Measures of competitiveness in international trade

Quarterly Bulletin 1978 Q2
Published on 01 June 1978

This research article has been prepared mainly by C. A. Enoch of the Bank's Economic Intelligence Department.

Competitiveness may be defined as the advantage in price, speed of delivery, design, etc., which enables a company or country to secure sales at the expense of its competitors. This article concentrates on price-competitiveness, in manufactured goods, between countries. In particular, it discusses which measure of trade-competitiveness can best help to explain changes in the volume of UK exports and imports; this is a topic of considerable interest at present because in recent years the various different measures of UK competitiveness have followed very different paths.

Probably the most common way to measure this country's international competitiveness is to compare the prices of UK exports relative to those of other countries. Other measures are: consumer prices in this country relative to those abroad; various measures of relative unit labour costs; and the ratio of import prices to UK wholesale prices. All the measures show an improvement in UK competitiveness in 1976 when sterling depreciated sharply, and nearly all some deterioration in competitiveness in 1977. This article argues that the appropriateness of each of the various measures depends mainly on the type of market which is involved. It also stresses that all the measures are subject to drawbacks or defects of one kind or another - partly because of the statistical diffIculties involved in compiling them.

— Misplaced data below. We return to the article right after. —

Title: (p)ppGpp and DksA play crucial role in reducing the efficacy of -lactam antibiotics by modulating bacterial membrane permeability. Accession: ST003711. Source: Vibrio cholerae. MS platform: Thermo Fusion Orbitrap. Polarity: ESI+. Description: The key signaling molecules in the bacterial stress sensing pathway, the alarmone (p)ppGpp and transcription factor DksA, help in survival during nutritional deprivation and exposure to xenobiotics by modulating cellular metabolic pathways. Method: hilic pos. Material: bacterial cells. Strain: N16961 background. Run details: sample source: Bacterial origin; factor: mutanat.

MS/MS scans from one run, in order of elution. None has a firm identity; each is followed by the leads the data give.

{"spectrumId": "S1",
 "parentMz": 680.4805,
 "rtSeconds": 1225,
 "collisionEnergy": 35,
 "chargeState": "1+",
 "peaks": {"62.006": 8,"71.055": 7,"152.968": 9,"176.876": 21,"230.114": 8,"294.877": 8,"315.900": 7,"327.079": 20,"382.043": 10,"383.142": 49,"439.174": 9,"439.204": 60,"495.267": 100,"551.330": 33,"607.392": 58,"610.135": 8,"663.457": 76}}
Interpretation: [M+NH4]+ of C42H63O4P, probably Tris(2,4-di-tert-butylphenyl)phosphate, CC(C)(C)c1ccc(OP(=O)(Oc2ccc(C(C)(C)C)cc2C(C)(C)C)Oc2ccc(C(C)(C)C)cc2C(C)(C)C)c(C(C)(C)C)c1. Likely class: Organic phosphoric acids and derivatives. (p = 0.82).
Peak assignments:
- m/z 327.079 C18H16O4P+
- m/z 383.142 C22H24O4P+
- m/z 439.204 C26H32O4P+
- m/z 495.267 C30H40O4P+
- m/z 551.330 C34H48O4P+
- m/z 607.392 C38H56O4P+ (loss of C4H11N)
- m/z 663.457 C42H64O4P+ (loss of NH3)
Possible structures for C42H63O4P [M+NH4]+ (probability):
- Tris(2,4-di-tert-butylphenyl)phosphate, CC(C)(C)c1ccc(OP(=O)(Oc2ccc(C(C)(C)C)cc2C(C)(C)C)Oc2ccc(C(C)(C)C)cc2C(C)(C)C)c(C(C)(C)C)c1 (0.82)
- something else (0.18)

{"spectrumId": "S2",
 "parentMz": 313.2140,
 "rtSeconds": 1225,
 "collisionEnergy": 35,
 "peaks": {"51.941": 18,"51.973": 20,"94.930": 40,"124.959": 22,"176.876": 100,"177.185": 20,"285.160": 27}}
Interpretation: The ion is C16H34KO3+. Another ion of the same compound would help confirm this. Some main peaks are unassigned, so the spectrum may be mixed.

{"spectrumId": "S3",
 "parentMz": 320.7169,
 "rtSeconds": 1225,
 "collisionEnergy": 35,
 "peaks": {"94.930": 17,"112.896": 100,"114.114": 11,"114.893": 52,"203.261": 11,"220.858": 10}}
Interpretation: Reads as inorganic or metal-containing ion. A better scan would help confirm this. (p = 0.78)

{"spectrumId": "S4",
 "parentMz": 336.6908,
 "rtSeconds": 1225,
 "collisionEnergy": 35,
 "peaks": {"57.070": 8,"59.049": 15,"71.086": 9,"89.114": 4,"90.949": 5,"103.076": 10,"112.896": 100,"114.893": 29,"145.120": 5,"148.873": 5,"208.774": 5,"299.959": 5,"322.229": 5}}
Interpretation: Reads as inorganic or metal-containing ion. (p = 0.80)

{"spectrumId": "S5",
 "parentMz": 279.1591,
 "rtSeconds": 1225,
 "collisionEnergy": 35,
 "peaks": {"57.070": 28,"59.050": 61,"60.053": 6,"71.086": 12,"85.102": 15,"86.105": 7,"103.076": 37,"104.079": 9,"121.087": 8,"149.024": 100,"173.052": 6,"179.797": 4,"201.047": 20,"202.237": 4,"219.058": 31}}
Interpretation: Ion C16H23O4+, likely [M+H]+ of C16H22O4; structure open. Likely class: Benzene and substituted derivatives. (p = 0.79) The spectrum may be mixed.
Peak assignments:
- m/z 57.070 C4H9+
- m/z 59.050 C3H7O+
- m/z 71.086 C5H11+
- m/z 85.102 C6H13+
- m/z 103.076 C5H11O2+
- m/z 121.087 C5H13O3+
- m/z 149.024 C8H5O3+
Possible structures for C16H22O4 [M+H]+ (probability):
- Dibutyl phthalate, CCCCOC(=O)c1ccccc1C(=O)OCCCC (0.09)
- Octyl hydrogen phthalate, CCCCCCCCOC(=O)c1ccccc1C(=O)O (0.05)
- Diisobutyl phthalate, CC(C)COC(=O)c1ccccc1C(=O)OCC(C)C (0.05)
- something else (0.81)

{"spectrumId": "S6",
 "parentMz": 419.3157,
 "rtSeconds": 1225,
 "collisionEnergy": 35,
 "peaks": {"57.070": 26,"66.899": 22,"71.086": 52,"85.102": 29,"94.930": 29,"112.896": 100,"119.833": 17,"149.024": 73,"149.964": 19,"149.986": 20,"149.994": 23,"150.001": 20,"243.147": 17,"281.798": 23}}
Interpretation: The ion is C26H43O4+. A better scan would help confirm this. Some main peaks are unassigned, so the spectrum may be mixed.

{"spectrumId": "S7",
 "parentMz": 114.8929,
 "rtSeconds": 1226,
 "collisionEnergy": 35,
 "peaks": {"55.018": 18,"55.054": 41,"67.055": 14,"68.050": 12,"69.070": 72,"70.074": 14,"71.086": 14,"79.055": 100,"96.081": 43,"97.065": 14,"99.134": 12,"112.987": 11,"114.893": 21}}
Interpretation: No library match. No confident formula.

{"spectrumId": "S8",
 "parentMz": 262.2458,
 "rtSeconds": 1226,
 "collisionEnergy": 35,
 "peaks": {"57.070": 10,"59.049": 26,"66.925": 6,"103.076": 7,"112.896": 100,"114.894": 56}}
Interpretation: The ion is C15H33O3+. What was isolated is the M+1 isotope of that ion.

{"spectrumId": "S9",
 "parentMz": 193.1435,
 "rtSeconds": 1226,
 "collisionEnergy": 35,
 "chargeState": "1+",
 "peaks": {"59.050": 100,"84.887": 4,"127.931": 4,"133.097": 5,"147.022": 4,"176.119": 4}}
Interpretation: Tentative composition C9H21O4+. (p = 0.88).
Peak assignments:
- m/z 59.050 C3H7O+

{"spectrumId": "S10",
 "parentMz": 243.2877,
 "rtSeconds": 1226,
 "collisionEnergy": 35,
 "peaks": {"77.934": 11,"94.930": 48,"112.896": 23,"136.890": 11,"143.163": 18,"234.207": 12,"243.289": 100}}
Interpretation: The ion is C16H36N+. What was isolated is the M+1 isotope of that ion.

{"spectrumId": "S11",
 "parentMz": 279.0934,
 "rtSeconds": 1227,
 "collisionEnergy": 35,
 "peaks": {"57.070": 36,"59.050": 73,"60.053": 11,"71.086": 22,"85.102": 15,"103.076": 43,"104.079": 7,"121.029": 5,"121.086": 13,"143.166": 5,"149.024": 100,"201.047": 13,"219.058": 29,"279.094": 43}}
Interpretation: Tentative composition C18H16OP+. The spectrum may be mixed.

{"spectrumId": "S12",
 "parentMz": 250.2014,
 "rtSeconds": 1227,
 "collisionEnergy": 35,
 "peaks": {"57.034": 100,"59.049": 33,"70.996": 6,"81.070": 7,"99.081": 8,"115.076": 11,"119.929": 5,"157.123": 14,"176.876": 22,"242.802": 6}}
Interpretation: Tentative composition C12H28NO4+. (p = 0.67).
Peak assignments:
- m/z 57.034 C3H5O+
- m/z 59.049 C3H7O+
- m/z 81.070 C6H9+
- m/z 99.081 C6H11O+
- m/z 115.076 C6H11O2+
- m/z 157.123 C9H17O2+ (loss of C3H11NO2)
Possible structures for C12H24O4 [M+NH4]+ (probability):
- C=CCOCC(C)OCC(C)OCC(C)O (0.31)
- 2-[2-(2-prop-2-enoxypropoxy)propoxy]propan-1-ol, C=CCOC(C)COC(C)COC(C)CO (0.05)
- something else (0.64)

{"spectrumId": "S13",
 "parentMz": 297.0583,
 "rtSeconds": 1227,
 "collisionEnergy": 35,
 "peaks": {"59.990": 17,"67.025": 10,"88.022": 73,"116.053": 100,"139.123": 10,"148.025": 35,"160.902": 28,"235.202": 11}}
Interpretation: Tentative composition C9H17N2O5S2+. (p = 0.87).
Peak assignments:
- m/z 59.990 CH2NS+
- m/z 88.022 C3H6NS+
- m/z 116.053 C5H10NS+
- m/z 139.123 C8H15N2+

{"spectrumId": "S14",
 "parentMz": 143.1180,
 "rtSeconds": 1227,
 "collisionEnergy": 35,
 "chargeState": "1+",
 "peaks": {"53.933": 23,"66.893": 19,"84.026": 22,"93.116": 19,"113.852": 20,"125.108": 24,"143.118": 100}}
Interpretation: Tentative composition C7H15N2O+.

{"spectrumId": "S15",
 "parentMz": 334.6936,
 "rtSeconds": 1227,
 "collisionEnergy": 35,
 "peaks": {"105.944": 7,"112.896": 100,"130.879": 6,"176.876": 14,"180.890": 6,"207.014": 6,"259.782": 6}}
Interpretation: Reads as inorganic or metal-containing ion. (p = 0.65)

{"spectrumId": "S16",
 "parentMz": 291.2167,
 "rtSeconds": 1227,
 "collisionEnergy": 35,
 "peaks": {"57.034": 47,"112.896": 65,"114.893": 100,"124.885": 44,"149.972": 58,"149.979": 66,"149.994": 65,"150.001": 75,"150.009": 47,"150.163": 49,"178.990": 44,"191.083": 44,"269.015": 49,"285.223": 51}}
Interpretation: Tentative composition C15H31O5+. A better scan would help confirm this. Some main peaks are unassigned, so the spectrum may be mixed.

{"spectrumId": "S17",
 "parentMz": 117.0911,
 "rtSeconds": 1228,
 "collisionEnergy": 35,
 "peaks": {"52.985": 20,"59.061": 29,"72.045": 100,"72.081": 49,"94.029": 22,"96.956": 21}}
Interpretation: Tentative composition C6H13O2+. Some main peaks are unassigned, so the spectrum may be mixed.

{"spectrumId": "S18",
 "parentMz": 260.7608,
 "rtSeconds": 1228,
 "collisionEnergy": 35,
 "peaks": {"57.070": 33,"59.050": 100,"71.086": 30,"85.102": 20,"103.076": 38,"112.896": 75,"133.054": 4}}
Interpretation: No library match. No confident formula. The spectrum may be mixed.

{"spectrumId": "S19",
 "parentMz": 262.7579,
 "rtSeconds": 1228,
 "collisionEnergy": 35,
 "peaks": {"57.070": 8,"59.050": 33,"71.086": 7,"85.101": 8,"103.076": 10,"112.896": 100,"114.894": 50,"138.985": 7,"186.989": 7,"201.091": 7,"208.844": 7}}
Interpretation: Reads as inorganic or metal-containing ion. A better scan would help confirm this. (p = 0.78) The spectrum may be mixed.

It is not possible, on a priori grounds alone, to choose which of the various measures best explains movements in UK trade. The explanatory power of various measures of competitiveness can, however, be tested econometrically, by putting them in equations incorporating the major factors influencing the volume of trade, and seeing how far they improve the explanation of past trends. In the light of such tests, the conclusion of this article is that indices of relative unit labour costs performed best at explaining movements in exports; for imports, there was less difference between the various measures. As in other studies. fairly long lags (up to four years) were found between changes in competitiveness and changes in export volume; for imports, the lags appeared to be much shorter (less than a year).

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